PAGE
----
UK to Blame China for ‘Malign’ Electoral Commission Cyber Attack 

Published on
25/03/2024 03:55 PM
china electoral commission cyber attack

The UK Government has officially blamed China for a cyber attack on the electoral commission that exposed over 40 million British citizens’ data in 2021. 

Deputy Prime Minister Oliver Dowden is set to tell MPs tomorrow that the superpower was behind the attack in an announcement that will come on the same day that the US government draws the same conclusion. 

Mr Dowden will reportedly suggest those behind the attack had links to Beijing, as well as laying out how the UK will respond to what it deems a wider threat.

Several Chinese suspects are also set to be blacklisted by the UK Foreign Office for their involvement, a day after the office was accused of being too hesitant in calling out China for its role in the attack. 

As the government prepares to sanction those believed to be involved in the state-sponsored attack, British Prime Minister Rishi Sunak called China "the greatest state-based challenge to our national security.”

“China represents an economic threat to our security and an epoch-defining challenge. So it is right we take steps to protect ourselves, the PM added. 

He would not be drawn on Mr Dowden’s announcement but praised the UK’s “world-leading” cyber security.

A 'malign' cyber attack 

Sunak was urged to “end its naivety” on China after the country was accused of being behind the “malign” cyber attack on the Electoral Commission as well as against 43 MPs and peers.

The incident remained undetected until October 2022, and it’s believed attackers accessed reference copies of electoral registers held for research and political donation checks. These registers contain personal details like names, addresses, and dates of birth for millions of voters.

Read: Top 10 Biggest Cyber Attacks in History

The attackers may have also compromised the Commission's email servers and control systems, potentially allowing them to intercept communications, disrupt operations, or even plant malware.

Acknowledging the attacks at the time, the Electoral Commission said unspecified "hostile actors" had gained unauthorized access to copies of the electoral registers and broken into its emails and "control systems", but added that the beach had no impact on any elections.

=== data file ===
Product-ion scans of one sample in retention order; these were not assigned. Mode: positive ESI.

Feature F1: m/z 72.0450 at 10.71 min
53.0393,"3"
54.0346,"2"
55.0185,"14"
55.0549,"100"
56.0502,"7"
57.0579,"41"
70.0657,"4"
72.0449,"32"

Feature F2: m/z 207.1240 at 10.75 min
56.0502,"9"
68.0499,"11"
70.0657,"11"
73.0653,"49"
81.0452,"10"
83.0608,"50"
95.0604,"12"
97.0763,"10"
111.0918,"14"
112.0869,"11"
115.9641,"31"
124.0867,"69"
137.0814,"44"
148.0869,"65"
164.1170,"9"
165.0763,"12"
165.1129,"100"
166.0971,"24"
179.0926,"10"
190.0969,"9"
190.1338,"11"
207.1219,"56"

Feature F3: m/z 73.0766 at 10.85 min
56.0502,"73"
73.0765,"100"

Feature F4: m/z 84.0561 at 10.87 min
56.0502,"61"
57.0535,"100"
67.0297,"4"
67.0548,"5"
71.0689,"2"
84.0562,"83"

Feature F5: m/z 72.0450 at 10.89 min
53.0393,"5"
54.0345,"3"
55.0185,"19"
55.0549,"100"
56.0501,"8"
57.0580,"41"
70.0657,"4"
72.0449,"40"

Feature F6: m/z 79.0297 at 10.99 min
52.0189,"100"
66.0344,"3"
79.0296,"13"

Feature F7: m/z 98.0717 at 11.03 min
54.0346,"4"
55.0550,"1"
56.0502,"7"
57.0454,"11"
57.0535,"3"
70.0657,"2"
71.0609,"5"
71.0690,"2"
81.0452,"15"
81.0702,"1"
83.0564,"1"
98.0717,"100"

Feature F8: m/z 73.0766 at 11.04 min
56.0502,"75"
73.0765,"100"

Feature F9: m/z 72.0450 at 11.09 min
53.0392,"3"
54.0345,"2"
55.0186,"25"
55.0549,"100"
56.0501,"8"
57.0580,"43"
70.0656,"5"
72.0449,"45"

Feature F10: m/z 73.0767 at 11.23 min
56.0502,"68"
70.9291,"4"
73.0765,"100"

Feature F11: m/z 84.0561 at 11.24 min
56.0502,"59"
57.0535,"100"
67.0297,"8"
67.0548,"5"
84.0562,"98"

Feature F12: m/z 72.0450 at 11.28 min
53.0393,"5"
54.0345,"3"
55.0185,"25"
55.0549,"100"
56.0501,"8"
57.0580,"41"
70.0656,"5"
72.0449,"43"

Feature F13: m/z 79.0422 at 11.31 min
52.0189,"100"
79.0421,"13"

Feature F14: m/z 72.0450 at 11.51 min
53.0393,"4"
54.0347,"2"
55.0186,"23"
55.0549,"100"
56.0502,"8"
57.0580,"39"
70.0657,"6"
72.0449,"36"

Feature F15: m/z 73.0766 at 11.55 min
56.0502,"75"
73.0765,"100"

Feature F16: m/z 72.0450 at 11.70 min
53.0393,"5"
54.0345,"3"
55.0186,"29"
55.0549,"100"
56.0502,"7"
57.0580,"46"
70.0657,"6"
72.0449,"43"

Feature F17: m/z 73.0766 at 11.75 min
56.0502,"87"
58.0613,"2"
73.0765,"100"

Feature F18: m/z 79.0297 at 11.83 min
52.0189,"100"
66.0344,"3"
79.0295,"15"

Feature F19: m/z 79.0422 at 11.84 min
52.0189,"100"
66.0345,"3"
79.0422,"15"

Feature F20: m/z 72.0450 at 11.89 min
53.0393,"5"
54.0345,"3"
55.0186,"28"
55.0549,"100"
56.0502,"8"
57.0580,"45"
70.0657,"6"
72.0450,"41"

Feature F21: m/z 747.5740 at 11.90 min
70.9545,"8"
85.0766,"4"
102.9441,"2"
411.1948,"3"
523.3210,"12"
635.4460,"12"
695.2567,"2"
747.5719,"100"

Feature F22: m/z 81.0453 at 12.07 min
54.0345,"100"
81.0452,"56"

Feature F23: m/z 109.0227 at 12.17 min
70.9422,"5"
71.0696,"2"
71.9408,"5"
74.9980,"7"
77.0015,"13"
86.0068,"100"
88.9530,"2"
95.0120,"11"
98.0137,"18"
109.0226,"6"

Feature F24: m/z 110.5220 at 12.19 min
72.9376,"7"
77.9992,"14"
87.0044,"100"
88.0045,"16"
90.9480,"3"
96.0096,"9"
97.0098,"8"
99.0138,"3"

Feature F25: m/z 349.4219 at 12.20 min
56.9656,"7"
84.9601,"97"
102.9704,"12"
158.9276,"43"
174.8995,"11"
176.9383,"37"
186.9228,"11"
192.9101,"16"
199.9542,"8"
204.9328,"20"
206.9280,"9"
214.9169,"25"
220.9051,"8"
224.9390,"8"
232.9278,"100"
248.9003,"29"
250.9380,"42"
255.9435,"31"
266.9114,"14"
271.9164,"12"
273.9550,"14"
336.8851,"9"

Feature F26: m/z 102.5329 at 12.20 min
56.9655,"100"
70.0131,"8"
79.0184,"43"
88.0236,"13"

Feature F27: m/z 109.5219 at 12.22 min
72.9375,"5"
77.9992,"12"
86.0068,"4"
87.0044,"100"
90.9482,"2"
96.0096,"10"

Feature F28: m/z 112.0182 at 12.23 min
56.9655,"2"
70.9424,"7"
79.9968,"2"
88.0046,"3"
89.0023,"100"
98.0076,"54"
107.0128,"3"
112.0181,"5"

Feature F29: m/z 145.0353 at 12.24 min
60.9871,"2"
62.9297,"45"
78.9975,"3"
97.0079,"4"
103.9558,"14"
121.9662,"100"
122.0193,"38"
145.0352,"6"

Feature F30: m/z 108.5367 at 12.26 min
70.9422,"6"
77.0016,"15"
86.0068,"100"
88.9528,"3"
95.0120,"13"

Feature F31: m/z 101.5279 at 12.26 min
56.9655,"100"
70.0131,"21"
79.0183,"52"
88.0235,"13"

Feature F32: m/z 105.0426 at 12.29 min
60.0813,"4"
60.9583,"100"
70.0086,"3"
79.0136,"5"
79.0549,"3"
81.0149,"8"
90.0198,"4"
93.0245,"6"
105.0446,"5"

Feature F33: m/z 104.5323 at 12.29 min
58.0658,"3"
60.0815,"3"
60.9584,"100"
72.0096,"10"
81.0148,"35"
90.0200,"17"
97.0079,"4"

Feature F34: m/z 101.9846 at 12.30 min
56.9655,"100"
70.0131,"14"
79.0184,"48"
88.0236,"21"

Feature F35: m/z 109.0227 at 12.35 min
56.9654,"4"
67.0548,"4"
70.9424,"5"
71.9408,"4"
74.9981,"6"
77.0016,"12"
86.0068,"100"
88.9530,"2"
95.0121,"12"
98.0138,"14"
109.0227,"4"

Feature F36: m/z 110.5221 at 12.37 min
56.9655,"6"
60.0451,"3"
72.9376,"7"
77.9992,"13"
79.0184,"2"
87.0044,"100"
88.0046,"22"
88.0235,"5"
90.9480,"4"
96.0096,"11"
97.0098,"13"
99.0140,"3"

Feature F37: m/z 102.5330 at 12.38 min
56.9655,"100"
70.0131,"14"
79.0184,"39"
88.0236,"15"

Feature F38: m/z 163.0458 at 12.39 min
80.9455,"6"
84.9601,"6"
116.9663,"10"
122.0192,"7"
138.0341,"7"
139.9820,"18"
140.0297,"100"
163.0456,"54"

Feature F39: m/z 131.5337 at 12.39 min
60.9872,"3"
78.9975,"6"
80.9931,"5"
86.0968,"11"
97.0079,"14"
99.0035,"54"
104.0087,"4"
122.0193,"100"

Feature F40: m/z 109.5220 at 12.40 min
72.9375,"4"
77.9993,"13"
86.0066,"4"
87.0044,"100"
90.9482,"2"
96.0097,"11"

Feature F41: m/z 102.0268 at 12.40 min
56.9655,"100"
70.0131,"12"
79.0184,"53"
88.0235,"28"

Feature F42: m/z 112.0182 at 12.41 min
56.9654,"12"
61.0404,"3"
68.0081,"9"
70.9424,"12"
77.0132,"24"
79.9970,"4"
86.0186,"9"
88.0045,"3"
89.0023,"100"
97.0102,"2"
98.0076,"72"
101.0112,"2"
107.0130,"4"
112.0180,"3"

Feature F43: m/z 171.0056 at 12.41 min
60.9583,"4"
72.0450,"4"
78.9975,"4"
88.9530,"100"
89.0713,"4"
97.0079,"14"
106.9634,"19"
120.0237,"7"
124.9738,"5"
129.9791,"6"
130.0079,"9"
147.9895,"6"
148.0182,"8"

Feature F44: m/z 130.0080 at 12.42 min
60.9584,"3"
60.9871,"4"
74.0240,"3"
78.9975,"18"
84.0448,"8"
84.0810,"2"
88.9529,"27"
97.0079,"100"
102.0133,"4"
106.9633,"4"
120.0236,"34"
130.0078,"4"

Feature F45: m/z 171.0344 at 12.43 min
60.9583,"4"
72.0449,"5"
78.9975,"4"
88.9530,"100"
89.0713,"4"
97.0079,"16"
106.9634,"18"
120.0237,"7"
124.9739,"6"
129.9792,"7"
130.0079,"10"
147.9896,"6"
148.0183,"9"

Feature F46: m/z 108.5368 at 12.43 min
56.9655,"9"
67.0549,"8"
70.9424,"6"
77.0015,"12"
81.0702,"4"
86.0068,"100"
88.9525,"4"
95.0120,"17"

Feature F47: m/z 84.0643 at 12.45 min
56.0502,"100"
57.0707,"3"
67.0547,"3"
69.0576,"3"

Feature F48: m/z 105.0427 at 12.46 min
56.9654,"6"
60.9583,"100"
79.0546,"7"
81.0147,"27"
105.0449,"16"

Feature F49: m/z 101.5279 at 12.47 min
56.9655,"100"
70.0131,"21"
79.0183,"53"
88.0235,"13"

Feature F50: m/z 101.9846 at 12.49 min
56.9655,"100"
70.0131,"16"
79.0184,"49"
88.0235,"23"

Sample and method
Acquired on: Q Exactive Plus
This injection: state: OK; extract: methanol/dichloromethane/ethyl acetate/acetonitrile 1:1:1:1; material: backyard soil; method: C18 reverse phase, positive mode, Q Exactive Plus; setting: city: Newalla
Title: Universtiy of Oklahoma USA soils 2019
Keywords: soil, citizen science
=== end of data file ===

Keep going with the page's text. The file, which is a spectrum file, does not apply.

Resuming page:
electoral commission cyber attack notice
Electoral Commission cyber attack notice. Source: Electoral Commission

“The UK’s democratic process is significantly dispersed and key aspects of it remain based on paper documentation and counting. This means it would be very hard to use a cyber attack to influence the process,” Shaun McNally, the Electoral Commission Chief Executive, said in a statement at the time.

“While the data contained in the electoral registers is limited, and much of it is already in the public domain, we understand the concern that may have been caused by the registers potentially being accessed and apologise to those affected.”

The exact methods used by the attackers remain unknown, but investigations revealed they gained access to the Commission's servers for over a year. 

'Britain’s biggest state-backed threat'

Echoing the language used in the government’s foreign policy review, Mr Sunak called China “the greatest state-backed” threat to Britain’s economic security.”

 “We’ve been very clear that the situation now is that China is behaving in an increasingly assertive way abroad, authoritarian at home and it represents an epoch-defining challenge, and also the greatest state-based threat to our economic security.

“So, it’s right that we take measures to protect ourselves, which is what we are doing.”

Still, some still don’t feel that the UK is doing enough to protect the UK from Chinese cyber attacks. Former minister Tim Loughton, who was one of the 43 MPs reportedly targetted by China in 2021, told BBC Radio 4 that "for too long" the government has not taken the "strategic threat" from China seriously.

 "We need to have a raft of senior Chinese officials seriously sanctioned because of what's been going on with this cyber attack, what's going on in Hong Kong [and] in Xinjiang".

Luke de Pulford, chair of the Inter-Party Alliance on China, said the government still appears to be "reluctant, in general, to hold China to account for its abuses".

He added that China-backed cyber attacks "have been going on for a very long time", and that politicians working with his group "suffered impersonation emails sent in their names" back in 2021.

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